Date Published: April 12, 2019
Publisher: Public Library of Science
Author(s): Brian J. McHugh, Rongling Wang, Hsin-Ni Li, Paula E. Beaumont, Rebekah Kells, Holly Stevens, Lisa Young, Adriano G. Rossi, Robert D. Gray, Julia R. Dorin, Emily L. Gwyer Findlay, David Brough, Donald J. Davidson, Igor Eric Brodsky.
Pulmonary infections are a major global cause of morbidity, exacerbated by an increasing threat from antibiotic-resistant pathogens. In this context, therapeutic interventions aimed at protectively modulating host responses, to enhance defence against infection, take on ever greater significance. Pseudomonas aeruginosa is an important multidrug-resistant, opportunistic respiratory pathogen, the clearance of which can be enhanced in vivo by the innate immune modulatory properties of antimicrobial host defence peptides from the cathelicidin family, including human LL-37. Initially described primarily as bactericidal agents, cathelicidins are now recognised as multifunctional antimicrobial immunomodulators, modifying host responses to pathogens, but the key mechanisms involved in these protective functions are not yet defined. We demonstrate that P. aeruginosa infection of airway epithelial cells promotes extensive infected cell internalisation of LL-37, in a manner that is dependent upon epithelial cell interaction with live bacteria, but does not require bacterial Type 3 Secretion System (T3SS). Internalised LL-37 acts as a second signal to induce inflammasome activation in airway epithelial cells, which, in contrast to myeloid cells, are relatively unresponsive to P. aeruginosa. We demonstrate that this is mechanistically dependent upon cathepsin B release, and NLRP3-dependent activation of caspase 1. These result in LL-37-mediated release of IL-1β and IL-18 in a manner that is synergistic with P. aeruginosa infection, and can induce caspase 1-dependent death of infected epithelial cells, and promote neutrophil chemotaxis. We propose that cathelicidin can therefore act as a second signal, required by P. aeruginosa infected epithelial cells to promote an inflammasome-mediated altruistic cell death of infection-compromised epithelial cells and act as a “fire alarm” to enhance rapid escalation of protective inflammatory responses to an uncontrolled infection. Understanding this novel modulatory role for cathelicidins, has the potential to inform development of novel therapeutic strategies to antibiotic-resistant pathogens, harnessing innate immunity as a complementation or alternative to current interventions.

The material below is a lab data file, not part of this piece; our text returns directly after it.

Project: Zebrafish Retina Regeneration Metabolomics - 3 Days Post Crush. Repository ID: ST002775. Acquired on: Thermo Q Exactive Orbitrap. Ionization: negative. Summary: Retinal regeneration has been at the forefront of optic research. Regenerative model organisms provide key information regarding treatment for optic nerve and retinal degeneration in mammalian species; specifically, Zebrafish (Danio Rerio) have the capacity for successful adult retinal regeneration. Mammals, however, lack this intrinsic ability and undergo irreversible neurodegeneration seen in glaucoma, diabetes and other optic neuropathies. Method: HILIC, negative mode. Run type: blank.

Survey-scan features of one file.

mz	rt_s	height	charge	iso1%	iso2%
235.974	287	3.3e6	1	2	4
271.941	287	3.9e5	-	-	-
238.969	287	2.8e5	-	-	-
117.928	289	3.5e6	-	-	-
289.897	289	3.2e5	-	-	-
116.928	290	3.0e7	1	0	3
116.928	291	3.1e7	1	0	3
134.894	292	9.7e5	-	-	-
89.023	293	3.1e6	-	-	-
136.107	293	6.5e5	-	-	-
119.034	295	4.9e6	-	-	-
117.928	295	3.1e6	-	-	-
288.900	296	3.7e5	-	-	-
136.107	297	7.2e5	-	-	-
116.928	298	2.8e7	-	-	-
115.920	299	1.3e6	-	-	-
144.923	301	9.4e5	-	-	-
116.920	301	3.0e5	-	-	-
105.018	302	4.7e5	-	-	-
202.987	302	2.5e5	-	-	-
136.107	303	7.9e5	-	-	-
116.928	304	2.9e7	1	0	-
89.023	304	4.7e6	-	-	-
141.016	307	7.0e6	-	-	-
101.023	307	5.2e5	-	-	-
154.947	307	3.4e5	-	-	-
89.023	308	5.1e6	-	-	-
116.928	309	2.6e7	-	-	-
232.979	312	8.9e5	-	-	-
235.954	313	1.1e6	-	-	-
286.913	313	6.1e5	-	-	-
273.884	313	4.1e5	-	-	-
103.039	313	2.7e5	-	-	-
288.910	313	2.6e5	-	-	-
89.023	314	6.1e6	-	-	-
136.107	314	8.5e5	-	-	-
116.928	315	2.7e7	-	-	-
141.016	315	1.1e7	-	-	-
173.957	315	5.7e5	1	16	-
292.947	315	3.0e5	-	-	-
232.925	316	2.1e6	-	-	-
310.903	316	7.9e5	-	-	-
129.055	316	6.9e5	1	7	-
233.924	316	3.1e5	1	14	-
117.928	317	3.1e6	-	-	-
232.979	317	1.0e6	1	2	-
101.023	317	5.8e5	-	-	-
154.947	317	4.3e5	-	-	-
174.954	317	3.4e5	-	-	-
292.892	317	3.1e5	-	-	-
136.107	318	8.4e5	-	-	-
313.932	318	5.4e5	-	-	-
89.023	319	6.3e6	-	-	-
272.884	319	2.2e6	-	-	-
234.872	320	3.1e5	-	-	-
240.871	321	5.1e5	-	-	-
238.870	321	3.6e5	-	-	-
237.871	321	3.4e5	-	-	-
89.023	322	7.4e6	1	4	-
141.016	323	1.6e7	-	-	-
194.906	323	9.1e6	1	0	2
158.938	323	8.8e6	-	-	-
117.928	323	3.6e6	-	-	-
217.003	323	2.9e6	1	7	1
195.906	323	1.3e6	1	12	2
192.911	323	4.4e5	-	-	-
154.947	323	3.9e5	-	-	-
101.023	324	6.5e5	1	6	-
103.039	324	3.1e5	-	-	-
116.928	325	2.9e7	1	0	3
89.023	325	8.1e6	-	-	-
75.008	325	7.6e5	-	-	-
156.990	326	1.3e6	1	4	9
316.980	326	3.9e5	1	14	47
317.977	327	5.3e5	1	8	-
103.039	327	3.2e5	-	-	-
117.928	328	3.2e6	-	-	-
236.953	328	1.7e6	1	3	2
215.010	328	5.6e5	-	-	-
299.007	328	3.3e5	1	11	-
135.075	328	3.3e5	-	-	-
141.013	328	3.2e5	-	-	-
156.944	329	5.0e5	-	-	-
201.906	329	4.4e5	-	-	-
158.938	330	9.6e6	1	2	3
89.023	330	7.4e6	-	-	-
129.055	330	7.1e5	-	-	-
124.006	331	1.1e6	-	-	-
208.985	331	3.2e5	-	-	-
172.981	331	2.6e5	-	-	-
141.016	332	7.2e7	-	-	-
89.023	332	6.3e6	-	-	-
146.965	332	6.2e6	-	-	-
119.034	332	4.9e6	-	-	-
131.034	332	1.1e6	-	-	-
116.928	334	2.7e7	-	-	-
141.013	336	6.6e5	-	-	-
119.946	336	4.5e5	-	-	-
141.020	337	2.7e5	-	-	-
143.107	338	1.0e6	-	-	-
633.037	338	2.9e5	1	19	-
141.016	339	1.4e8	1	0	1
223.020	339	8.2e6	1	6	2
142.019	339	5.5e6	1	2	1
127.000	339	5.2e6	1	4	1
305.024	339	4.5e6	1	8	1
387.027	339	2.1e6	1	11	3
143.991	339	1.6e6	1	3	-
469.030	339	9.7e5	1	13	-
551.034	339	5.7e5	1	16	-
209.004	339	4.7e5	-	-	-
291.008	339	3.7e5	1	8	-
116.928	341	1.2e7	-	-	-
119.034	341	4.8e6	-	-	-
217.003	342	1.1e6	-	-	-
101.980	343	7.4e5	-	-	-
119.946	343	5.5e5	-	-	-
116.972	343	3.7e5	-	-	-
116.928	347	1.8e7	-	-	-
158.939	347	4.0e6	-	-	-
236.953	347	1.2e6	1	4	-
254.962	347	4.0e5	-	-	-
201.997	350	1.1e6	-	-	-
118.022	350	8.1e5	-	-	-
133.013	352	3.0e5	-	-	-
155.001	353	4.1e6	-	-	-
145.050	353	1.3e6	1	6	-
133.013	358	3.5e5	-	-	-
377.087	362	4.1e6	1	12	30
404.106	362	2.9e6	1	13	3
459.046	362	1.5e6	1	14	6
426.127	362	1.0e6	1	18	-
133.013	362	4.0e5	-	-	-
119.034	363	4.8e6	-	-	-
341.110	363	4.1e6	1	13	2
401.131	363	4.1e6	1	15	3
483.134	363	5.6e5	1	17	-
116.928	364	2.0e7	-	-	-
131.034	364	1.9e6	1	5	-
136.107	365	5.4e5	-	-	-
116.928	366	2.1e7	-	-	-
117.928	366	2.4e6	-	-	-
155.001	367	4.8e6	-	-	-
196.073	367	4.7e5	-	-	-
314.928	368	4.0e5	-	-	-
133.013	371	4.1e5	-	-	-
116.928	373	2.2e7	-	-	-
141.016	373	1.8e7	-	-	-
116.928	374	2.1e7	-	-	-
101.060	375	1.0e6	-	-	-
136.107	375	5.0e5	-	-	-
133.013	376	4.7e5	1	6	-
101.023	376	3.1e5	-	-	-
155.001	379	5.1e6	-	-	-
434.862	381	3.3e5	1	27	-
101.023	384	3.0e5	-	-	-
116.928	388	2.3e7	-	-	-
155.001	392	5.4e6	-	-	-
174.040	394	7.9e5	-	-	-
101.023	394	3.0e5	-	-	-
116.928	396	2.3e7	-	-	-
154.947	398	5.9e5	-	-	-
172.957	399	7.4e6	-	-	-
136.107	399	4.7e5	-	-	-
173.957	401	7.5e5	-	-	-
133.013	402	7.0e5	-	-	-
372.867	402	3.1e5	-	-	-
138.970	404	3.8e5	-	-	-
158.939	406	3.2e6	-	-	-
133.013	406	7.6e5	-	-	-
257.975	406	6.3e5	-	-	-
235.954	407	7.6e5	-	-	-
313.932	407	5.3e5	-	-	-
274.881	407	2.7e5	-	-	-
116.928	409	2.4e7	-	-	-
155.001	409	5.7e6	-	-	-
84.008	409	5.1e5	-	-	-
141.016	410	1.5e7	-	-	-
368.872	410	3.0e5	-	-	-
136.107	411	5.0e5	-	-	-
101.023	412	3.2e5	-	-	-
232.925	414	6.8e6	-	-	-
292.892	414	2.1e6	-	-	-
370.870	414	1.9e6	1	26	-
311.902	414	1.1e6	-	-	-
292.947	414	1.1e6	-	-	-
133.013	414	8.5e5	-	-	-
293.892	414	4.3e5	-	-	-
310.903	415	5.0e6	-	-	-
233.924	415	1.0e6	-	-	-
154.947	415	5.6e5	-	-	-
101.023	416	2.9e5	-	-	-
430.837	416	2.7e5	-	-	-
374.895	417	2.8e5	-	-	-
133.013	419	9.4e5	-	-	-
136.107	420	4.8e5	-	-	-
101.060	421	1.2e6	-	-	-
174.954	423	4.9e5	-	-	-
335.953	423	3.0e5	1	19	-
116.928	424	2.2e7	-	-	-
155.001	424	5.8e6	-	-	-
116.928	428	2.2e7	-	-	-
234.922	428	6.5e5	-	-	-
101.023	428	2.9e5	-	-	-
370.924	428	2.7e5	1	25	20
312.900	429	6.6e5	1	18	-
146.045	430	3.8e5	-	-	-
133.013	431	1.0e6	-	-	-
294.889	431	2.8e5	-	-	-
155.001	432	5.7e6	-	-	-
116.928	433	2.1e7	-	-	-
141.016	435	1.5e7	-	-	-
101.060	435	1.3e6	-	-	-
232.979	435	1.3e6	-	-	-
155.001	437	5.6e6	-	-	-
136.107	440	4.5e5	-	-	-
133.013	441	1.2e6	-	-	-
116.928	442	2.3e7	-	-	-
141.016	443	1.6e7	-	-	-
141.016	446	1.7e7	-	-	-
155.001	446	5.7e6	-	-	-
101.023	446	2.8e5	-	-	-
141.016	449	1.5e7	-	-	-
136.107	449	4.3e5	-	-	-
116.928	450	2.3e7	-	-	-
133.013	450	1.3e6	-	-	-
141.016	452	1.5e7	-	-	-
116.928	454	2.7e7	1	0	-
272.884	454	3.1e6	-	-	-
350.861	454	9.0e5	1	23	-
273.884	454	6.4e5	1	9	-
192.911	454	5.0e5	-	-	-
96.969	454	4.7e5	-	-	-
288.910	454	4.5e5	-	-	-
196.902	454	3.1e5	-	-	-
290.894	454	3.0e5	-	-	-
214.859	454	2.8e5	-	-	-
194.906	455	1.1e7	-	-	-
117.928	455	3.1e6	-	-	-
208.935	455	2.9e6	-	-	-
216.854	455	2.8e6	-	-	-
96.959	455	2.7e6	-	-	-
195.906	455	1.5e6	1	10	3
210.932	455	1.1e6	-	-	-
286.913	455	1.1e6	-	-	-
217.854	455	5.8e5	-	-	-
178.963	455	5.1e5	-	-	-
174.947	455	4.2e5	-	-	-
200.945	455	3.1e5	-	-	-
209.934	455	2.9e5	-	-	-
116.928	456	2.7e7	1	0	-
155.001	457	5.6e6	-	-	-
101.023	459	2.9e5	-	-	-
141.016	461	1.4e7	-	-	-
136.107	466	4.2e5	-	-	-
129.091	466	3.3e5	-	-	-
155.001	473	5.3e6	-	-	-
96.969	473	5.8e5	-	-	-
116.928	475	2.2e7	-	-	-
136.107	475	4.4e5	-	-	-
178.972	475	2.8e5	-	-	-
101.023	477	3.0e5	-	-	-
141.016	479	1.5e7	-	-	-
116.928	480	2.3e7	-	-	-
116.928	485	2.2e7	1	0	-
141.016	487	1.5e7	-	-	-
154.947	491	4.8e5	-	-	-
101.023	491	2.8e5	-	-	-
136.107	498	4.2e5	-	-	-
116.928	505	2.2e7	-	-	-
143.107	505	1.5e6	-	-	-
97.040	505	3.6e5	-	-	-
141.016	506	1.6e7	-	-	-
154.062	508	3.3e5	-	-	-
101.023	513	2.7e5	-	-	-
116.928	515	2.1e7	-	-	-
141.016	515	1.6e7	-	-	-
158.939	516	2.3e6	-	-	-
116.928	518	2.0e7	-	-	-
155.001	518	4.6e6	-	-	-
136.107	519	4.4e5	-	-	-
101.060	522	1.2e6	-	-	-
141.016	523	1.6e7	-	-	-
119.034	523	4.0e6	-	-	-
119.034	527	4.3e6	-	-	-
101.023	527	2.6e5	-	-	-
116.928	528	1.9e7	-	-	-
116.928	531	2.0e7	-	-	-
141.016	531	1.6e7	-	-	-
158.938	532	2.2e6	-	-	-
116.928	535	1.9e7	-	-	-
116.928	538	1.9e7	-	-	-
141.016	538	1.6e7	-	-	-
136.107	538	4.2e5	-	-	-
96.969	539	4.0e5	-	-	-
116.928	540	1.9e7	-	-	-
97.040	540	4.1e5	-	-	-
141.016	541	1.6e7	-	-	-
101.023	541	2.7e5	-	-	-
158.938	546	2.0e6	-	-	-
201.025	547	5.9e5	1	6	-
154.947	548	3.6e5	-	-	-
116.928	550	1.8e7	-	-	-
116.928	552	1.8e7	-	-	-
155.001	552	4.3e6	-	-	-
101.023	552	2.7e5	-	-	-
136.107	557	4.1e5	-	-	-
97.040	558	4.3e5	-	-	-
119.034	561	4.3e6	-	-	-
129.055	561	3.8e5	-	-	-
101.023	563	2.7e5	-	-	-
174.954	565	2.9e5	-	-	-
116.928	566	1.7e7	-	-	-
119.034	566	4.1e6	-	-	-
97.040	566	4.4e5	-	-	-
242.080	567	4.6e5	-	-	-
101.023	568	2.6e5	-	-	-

Pulmonary diseases caused by bacterial or viral infections are a common cause of morbidity and account for 1 in 5 deaths in the UK . There is an increasing global threat from antibiotic-resistant bacterial infections and newly emerging viral infections. In this context, therapeutic interventions aimed at protectively modulating host responses, to enhance defence against infection, take on greater significance as alternative or complementary future approaches. An important component of first line defences against such infections is the innate immune response of airway epithelial cells, which constitute the principal barrier first encountered by respiratory pathogens. These innate epithelial cell responses include the secretion of antimicrobial host defence peptides (HDP) [2, 3], and the release of chemokines and cytokines to help orchestrate the response of other immune effector cells. HDP are produced by innate immune effector cells in response to infection, damage and inflammation  Understanding their effect on epithelial cell responses to infection is important in elucidating the potential of HDP as targets for development of future antimicrobial interventions.
Pseudomonas aeruginosa is an important, opportunistic, multidrug-resistant human pathogen. It is associated with a wide range of serious acute and chronic infections, including ventilator-associated pneumonia and sepsis syndromes, and is the predominant pulmonary infection leading to fatal deterioration of lung function in patients with CF . New interventional approaches for the treatment of P. aeruginosa are urgently needed in the context of the increasing global threat of antimicrobial resistance, and may be informed by a greater knowledge of effective innate host defence. Cathelicidins are a vital, non-redundant antimicrobial host defence peptide component of innate host defence, necessary for in vivo protection against infections of the lung, skin, intestinal tract, urinary tract and eye (reviewed in ). We have previously demonstrated that innate antimicrobial host defence peptides of the cathelicidin family can enhance the clearance of pulmonary P. aeruginosa in vivo by amplifying the protective neutrophilic inflammatory response . However, the mechanism by which cathelicidin promotes protective pulmonary inflammation in the context of an infectious threat, but not when delivered to the quiescent lung, remained unclear.